Feel That Meal!
Do you love what you eat?
Published: December 20, 2012
Eating fills our base need for sustenance, but at the same time, it can be a gateway for mystical transformations. Surely you’re familiar with the old adages, “You are what you eat” and “Your body is your temple.” But it’s not just what you eat that makes a difference; it’s how you eat that can be a pathway to enlightenment. Savoring the way you approach your food and deeply enjoying its textures, flavors, and aromas can open the door for miracles to abound.
Every day, it seems, there’s a new study, newspaper article, or post on a social media site about the “right” things to eat, but rarely do we talk about how to eat. To be healthy in mind, body, and spirit, it’s essential to be spiritually connected to the food you eat and to relish the experience of eating. Understanding how to eat is just as important—sometimes even more so—as what to eat.
If while you’re eating a meal you feel afraid that the food is going to clog your liver, make it hard to fall asleep, make you feel sluggish, etc., etc., you’re not just ingesting nutrients, you’re also ingesting fear. Do not eat fear. If you feel guilty whenever you eat a hamburger, for example, this is a kind of “eating fear.” It damages your immune system whenever you eat something while feeling even a slightly negative emotion. If you’re eating a hamburger, eat it. Enjoy it. Relish it. Your body will thank you for “eating joy.”
No matter what you eat—a cheeseburger or celery sticks—it’s important to eat what you love and love what you eat. This, of course, doesn’t mean eating chocolate cake exclusively or completely avoiding vegetables or whatever it is that you’re less keen on eating, but it does mean that it’s a good idea to enjoy whatever you eat, no matter how decadent or how healthy. Believe it or not, your body knows how you feel about your food and will metabolize it differently based on your mood and your feelings about what you’re ingesting.
Perhaps you’ve heard of the French Paradox? The traditional French diet is laden with butter and cream, among other rich and indulgent delights. On average, however, the French tend to be pretty healthy and die of heart attacks at about the same rate as Americans, who are raised with a fervent belief that these foods are potentially dangerous. Although there are many possible reasons, one argument supporting this paradox is that the French enjoy their food. In France eating is a revered experience to be savored. Researchers have found that the French people’s lack of food anxiety (combined with smaller portion size) is a large factor in their ability to consume rich foods without detrimental health risks.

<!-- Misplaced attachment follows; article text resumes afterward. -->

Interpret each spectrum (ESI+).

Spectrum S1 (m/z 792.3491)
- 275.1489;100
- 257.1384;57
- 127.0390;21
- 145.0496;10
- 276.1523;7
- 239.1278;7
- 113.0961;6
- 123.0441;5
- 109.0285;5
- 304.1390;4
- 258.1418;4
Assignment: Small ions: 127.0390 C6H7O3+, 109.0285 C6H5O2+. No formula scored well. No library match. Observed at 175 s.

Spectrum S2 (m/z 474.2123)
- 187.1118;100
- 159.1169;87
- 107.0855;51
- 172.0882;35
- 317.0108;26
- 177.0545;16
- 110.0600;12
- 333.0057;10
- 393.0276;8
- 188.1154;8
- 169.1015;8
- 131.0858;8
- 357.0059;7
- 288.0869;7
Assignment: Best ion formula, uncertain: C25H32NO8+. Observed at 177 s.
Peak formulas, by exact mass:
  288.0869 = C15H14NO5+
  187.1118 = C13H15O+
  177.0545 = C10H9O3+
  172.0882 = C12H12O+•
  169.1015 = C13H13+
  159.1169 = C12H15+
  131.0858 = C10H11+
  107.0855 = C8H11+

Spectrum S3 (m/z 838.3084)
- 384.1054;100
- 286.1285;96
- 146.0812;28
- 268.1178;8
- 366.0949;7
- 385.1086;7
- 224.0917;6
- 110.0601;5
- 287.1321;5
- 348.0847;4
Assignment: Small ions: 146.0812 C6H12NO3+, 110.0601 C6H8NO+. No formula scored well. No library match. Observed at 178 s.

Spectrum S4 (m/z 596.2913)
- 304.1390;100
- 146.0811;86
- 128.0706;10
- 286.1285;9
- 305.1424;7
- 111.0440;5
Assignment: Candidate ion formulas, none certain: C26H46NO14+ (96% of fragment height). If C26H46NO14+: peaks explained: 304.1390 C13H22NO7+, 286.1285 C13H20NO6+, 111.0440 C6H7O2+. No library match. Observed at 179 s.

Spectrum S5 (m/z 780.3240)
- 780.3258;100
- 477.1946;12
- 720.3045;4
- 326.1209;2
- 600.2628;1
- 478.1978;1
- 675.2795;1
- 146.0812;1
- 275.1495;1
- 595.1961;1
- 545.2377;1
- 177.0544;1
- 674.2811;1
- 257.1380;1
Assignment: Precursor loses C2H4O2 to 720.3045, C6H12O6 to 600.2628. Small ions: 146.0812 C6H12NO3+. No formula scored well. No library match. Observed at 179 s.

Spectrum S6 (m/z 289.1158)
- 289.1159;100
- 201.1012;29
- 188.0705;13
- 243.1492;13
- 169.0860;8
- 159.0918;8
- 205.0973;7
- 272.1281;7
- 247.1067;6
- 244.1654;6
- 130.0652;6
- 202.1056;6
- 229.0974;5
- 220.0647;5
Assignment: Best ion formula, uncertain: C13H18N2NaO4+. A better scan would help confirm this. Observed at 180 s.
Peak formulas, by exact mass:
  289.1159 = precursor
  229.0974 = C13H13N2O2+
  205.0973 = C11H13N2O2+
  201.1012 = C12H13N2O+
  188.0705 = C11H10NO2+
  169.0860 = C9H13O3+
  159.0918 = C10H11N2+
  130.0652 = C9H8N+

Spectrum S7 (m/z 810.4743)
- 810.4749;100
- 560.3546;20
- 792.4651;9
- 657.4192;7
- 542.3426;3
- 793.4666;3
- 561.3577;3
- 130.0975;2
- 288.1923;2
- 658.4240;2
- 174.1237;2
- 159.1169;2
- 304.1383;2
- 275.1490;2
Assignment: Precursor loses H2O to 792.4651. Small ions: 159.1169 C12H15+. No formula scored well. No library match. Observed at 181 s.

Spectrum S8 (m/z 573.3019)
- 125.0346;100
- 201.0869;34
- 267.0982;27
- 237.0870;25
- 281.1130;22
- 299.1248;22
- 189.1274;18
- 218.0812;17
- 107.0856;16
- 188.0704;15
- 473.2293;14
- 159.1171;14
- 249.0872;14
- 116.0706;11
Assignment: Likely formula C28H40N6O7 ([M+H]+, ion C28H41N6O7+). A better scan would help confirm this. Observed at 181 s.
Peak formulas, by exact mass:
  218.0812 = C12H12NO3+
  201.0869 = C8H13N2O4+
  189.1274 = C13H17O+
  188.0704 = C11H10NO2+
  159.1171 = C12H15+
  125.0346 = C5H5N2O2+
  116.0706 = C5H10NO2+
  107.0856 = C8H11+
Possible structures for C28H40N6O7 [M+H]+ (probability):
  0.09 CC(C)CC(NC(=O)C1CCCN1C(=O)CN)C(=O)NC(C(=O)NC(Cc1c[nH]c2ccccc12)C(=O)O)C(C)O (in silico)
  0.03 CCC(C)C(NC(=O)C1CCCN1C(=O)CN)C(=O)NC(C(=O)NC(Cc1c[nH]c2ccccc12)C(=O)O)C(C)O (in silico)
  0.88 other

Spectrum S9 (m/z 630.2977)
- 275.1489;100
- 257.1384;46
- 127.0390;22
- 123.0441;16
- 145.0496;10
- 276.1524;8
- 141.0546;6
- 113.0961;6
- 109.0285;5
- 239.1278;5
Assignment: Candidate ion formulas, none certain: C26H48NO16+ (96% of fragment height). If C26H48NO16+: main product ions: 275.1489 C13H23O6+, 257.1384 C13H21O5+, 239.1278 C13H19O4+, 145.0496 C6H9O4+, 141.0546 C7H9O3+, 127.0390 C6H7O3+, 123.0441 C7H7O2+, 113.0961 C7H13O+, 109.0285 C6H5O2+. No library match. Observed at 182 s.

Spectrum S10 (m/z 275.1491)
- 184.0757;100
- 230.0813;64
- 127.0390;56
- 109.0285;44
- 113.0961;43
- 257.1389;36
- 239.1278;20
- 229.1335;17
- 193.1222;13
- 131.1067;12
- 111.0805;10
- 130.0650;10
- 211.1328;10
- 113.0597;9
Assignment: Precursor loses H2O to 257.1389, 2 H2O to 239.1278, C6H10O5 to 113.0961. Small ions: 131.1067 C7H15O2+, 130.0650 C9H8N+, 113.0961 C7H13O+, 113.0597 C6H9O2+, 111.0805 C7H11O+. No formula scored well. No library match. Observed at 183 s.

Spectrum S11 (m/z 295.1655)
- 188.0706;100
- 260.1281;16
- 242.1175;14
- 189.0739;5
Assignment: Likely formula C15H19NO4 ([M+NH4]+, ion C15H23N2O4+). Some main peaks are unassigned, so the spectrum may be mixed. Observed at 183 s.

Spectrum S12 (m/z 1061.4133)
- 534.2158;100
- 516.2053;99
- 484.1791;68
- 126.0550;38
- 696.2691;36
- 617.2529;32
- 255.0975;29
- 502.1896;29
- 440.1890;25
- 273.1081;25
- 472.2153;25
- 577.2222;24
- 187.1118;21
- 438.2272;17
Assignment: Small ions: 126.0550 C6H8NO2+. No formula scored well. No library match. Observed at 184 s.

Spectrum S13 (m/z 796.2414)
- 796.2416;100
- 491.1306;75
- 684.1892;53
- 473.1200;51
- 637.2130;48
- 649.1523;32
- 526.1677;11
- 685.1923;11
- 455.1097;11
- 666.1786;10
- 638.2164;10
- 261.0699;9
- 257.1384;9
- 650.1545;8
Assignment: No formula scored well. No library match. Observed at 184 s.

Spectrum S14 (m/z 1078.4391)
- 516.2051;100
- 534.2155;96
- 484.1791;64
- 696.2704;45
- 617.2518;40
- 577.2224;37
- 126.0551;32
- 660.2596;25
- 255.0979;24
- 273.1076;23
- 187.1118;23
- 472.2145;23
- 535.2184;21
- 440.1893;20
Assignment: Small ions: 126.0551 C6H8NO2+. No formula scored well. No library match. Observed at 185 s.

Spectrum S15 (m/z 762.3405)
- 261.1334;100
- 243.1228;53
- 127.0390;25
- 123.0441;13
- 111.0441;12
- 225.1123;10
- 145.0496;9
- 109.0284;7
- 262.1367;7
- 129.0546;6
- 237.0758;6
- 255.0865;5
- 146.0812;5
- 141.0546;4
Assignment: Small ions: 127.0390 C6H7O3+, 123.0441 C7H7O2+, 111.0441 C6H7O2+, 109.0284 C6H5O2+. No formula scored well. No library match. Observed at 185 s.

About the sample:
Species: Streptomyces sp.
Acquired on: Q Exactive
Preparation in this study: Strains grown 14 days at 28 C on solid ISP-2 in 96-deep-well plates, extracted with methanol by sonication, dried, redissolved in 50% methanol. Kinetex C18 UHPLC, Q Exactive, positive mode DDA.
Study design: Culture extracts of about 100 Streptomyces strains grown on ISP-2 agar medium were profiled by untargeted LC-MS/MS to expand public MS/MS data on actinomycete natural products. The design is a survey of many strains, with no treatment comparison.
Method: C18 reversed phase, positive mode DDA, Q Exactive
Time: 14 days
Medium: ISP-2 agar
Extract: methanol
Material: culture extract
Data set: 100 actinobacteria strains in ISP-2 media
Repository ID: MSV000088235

Paul Rozin, a psychologist at the University of Pennsylvania, found that when asked about certain foods, the French generally use words like celebration to describe cake or meal to describe an egg, whereas Americans, especially women, are more likely to use a word like guilty for the cake and cholesterol for the egg. According to Rozin, Americans think more about the nutritional components of food and how they react in the bloodstream, while the French focus more on the experience of eating. Believe it or not, the American fixation on calories, carbohydrates, and fats can actually adversely affect not only your experience of food but also how it reacts in your body.
Nutritionist and psychologist Marc David says that if you’re happy and delighted to be eating your favorite flavor of ice cream, for example, your hypothalamus will actually send happy messages to your organs. This will help you metabolize the ice cream and burn the calories more efficiently. He says that a healthy attitude toward the ice cream will actually stimulate the release of the thyroid hormone, which in turn jump-starts the digestive hormones.
This means that the more you enjoy your ice cream and the less you worry about fat content, cholesterol, sugar, or whatever else it is that may cause anxiety (just as with the earlier example of the hamburger), you’ll actually digest it better and make better use of the calories. Leading nutrition psychologists have found the converse to be true as well: negative thoughts and emotions can adversely affect digestion. If you’re stressed when you’re eating—not just about the food you’re eating, but also about anything in your life—you’ll not adequately absorb the nutrients from the food you consume. The more you slow down, breathe deeply, and enjoy the joys and pleasures of nourishing your body, the more nutrition and joy you’ll gain from your food, no matter what it is.
In no small way, when you eat joyfully, you bring more joy into your life. When you savor your meals, you savor your life. And when you’re accepting of the food you eat, you’re more accepting of yourself. As strange as it might sound, when you’re filled with love, joy, contentment, or calm during your meals, the food you consume is also filled with that energy. The more you eat what you love and love what you eat, the more you harness the amazing power of the mood-food connection, which can lead to tremendous breakthroughs not just in your diet but also in your life.
Denise Linn, the best-selling author of 16 books, has researched healing traditions from cultures around the world for more than 35 years. As a renowned lecturer, author, and visionary, she regularly gives seminars on six continents, and also appears extensively on television and radio shows.
Meadow Linn, the co-author of Quest and The Mystic Cookbook, received her bachelor’s degree from Williams College and her master’s degree in French Cultural Studies from Columbia University.